The current coronavirus pandemic may have put a financial strain on the Hattiesburg Convention Commission – which benefits from the 2 percent sales tax collected from the also financially-burdened restaurants in the city – but the organization is remaining steadfast to keep revenue flowing and help restaurants ease the strain of restrictions and closures caused by the virus.
Because all of the commission’s facilities – including the Hattiesburg Zoo, African American Military History Museum and the Saenger Theater – have temporarily closed down, the commission is facing an earned income loss of approximately 47 percent. As a first step to help make up that lost income – and keep dollars flowing to local restaurants – commission officials are setting up a drive-through/pickup point for several restaurants in the parking lot of Lake Terrace Convention Center.
“We’re setting up tents along our promenade area, and the tent will have a table, waste basket, a hot box and an ice box,” said Rick Taylor, executive director of the Hattiesburg Convention Commission. “What our hope is, is that for residents who have to drive to restaurants that they may have difficulty finding, or getting in and out of – it’s basically a replacement for curbside service.
“So restaurants can have a space, people can come by and pick up their food and take it home or (wherever) they’re working. We can have that one common location that they can come and pick up food that they’ve already ordered and actually will never have to leave their cars.”
The concept will operate on a tentative schedule of 4-7:30 p.m. on Mondays, Wednesdays and Fridays beginning March 27. Restaurants that have expressed interest in participating include, but are not limited to, Keg & Barrel, Twisted Skillet, Mugshots, Taziki’s Mediterranean Café, Pier 98 Bar & Grill and SouthMouth Deli.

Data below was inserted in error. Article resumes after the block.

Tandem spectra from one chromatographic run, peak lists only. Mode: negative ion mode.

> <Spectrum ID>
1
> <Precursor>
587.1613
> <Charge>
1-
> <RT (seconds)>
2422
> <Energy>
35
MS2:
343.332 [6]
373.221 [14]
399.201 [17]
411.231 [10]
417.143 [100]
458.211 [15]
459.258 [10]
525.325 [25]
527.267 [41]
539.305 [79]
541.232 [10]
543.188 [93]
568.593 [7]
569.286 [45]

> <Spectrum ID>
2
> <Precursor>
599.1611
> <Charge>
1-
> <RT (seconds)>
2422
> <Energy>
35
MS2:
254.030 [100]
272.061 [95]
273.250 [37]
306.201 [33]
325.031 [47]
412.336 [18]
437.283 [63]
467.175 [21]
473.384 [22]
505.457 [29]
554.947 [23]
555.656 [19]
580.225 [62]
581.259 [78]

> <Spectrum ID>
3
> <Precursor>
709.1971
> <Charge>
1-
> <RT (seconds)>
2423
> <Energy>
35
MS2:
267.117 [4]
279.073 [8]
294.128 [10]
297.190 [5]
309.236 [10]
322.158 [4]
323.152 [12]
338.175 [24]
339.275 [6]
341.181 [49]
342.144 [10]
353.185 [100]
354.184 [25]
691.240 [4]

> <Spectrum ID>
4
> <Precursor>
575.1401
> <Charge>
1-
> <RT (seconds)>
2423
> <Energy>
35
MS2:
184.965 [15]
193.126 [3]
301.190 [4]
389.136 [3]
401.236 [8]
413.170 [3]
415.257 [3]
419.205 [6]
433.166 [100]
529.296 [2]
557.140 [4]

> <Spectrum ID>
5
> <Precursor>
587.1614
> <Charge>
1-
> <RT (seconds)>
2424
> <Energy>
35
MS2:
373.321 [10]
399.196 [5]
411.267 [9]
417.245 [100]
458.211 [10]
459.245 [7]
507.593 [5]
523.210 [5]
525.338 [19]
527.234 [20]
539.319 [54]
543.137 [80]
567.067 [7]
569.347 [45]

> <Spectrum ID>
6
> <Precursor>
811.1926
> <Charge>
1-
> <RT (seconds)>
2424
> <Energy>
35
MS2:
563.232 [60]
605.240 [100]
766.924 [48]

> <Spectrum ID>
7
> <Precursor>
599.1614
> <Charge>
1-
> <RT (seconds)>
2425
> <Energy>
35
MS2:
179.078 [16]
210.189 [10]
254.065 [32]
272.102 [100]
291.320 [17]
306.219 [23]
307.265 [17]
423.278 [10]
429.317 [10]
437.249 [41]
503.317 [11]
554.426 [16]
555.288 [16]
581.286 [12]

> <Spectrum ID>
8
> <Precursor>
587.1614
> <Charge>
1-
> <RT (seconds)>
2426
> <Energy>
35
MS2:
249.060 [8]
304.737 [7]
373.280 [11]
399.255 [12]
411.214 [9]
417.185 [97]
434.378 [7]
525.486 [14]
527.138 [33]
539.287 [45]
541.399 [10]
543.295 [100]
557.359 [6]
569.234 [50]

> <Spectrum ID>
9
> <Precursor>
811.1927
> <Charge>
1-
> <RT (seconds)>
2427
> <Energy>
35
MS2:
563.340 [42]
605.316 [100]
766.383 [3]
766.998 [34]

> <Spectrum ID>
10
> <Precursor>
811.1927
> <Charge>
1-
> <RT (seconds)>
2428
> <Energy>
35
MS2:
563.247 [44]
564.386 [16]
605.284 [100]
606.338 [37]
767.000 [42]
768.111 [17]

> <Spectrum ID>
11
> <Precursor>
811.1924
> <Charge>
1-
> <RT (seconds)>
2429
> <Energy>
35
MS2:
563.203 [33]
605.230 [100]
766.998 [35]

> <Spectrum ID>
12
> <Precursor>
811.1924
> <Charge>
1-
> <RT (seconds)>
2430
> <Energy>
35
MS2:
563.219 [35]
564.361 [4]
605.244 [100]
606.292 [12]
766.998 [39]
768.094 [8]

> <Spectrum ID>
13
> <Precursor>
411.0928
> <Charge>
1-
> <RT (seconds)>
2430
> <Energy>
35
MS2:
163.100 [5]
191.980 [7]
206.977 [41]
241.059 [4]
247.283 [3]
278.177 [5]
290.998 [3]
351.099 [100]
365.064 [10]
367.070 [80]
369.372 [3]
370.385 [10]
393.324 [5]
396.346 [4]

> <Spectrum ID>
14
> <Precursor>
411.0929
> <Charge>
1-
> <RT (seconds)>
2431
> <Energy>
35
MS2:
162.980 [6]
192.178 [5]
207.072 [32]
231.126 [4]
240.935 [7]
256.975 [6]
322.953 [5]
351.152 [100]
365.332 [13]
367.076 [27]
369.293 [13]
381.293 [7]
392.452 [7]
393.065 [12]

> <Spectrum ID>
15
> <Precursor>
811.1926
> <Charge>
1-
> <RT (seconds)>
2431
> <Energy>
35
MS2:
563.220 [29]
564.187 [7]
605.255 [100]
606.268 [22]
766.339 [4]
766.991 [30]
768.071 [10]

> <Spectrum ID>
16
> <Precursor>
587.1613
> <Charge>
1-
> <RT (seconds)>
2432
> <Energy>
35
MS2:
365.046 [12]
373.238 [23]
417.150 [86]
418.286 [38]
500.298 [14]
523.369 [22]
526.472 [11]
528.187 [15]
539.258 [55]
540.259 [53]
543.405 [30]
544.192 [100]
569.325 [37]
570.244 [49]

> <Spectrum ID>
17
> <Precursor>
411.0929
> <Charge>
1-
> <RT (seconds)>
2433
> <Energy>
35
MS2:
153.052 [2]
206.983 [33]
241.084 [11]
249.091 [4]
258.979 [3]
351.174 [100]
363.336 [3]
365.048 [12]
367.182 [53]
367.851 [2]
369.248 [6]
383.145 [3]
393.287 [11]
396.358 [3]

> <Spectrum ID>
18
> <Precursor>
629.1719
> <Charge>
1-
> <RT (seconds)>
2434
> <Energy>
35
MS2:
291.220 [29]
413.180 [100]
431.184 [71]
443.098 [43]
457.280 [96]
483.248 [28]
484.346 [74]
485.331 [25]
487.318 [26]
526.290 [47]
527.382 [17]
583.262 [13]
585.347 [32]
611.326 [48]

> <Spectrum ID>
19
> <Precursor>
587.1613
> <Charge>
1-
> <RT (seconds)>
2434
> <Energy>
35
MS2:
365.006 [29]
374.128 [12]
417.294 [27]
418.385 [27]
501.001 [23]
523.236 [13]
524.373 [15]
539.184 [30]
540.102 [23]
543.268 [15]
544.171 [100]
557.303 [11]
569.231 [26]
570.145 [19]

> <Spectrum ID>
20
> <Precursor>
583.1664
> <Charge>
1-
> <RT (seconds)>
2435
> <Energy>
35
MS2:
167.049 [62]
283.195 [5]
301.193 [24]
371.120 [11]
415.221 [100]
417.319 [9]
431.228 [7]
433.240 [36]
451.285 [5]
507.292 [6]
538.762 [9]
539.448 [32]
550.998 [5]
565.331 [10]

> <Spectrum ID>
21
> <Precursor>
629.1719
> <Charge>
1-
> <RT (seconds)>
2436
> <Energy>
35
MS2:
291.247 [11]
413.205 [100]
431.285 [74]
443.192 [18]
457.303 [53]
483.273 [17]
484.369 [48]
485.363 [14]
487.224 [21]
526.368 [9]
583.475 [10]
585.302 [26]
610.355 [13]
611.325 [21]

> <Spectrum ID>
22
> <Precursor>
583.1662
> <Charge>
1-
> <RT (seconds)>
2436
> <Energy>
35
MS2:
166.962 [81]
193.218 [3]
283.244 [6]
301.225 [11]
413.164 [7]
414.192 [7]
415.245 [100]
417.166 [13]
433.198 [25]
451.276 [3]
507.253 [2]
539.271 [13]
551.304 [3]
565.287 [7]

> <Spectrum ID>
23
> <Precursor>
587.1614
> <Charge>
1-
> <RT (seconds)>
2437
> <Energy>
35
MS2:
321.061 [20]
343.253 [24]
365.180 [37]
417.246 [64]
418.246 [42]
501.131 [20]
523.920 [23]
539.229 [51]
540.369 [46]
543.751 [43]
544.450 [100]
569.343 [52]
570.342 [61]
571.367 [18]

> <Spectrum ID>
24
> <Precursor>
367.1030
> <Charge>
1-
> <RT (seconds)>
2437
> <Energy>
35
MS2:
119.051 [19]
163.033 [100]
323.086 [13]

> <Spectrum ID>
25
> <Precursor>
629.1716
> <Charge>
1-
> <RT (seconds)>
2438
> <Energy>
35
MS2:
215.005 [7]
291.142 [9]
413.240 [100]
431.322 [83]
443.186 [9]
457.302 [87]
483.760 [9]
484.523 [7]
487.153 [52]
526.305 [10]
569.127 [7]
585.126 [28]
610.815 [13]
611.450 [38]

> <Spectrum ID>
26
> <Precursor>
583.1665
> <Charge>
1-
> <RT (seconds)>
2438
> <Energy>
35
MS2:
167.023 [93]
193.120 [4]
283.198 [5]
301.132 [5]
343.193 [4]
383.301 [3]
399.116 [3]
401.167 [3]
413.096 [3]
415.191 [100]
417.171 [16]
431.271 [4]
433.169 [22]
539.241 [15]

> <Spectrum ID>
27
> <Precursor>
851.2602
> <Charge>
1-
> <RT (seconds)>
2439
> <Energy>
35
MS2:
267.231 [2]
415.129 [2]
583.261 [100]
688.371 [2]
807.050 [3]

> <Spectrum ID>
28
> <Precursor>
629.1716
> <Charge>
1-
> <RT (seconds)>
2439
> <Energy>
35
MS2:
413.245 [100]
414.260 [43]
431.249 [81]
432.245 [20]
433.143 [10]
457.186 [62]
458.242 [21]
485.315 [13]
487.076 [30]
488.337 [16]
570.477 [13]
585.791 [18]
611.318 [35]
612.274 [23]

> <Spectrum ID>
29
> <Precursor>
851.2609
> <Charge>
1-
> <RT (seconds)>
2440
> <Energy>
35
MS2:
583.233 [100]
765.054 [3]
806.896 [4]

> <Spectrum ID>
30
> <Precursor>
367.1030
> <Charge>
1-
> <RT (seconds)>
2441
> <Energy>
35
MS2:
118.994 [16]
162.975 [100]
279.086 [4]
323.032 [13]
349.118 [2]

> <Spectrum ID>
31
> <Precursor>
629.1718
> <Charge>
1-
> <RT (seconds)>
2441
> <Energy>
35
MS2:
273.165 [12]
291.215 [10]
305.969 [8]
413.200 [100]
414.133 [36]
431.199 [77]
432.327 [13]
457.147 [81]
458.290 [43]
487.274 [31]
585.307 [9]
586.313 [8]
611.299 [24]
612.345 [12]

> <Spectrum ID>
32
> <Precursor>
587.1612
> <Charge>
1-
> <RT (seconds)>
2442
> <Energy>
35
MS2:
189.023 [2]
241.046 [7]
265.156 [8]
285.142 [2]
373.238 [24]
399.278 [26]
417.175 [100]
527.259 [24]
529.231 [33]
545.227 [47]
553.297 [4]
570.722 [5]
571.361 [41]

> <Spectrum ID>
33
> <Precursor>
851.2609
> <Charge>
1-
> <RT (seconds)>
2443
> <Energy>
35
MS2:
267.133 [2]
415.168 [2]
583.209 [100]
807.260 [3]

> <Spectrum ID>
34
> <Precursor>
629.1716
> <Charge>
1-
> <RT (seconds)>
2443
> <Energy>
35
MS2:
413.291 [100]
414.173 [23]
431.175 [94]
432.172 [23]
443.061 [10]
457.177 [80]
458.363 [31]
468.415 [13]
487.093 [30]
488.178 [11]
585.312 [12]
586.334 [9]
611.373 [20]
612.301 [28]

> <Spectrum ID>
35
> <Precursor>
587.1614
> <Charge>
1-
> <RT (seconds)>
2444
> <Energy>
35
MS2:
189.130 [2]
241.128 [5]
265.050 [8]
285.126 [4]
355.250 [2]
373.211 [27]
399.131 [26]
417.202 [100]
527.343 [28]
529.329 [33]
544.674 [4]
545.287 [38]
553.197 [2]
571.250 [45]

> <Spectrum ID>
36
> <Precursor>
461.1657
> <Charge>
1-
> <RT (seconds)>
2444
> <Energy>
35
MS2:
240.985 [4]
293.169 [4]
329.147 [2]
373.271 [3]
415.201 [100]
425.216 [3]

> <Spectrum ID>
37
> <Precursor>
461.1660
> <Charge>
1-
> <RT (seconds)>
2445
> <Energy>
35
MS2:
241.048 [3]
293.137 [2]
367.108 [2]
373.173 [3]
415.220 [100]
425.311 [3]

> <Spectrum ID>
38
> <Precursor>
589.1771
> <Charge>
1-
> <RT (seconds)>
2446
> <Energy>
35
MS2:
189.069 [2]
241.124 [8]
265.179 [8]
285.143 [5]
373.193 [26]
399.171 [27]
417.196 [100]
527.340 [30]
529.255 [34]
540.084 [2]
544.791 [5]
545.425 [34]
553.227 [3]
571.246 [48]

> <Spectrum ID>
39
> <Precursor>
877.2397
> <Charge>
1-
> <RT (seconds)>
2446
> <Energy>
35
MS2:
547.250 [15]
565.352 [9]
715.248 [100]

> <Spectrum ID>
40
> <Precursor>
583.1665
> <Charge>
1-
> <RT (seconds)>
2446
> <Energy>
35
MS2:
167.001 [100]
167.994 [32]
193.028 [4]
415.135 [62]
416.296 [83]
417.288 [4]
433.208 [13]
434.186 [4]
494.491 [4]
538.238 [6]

The site also will offer free Wi-Fi for restaurateurs and patrons.
“Hopefully, this will give an ability to any restaurant that wants to participate to just have a common location,” Taylor said. “And let’s say you’ve got a family and the parents don’t want chicken fingers. You can go to multiple restaurants, pick up pizza and lasagna at one location and then drive over and get your kids chicken without having to go to different areas.”
That effort is being held in cooperation with Hattiesburg Pop-Up Eats, a new initiative that partners with local restaurants to deliver family-style meals to neighborhoods in the area. Hattiesburg Pop-Up Eats was started in the Bellegrass subdivision by Hattiesburg resident Grace Johnson, co-founder of Bread, an organization that focuses on economic development, brand building, graphic design and culture development, among other endeavors.
“People would be walking and everybody would stay distant from family units, and they would pick up and go right home,” who started the initiative with the help of Bellegrass owner John Adcock. “So we knew people couldn’t go out – they need to stay in the neighborhood – so we said, let’s pop up a restaurant in the neighborhood.
“There were a lot more restaurants that were getting in touch with us or Bellegrass, just asking if they could be a restaurant that could come out there – SouthMouth and Sully’s and a few other restaurants. It was working – it was keeping restaurants at least alive. And that was my biggest thing – I want to keep employees employed and restaurants alive during this time.”
Currently, Pop-Up Eats Hattiesburg officials are working to get in touch with various neighborhoods interesting in hosting the initiative. During that process, Taylor reached out to Johnson to integrate the effort at Lake Terrace with that of Pop-Up Eats Hattiesburg.
“Where Lake Terrace will be a destination location for three days – Monday, Wednesday and Friday – then Tuesday, Thursday and Saturday we are coordinating with the neighborhoods to make the neighborhoods destinations,” Johnson said. “So we’re just trying to do something where at least six days a week we’re keeping restaurants viable, available, coming to neighborhoods, going to destinations like Lake Terrace. It’s an effort to help the industry that’s getting hit the hardest.”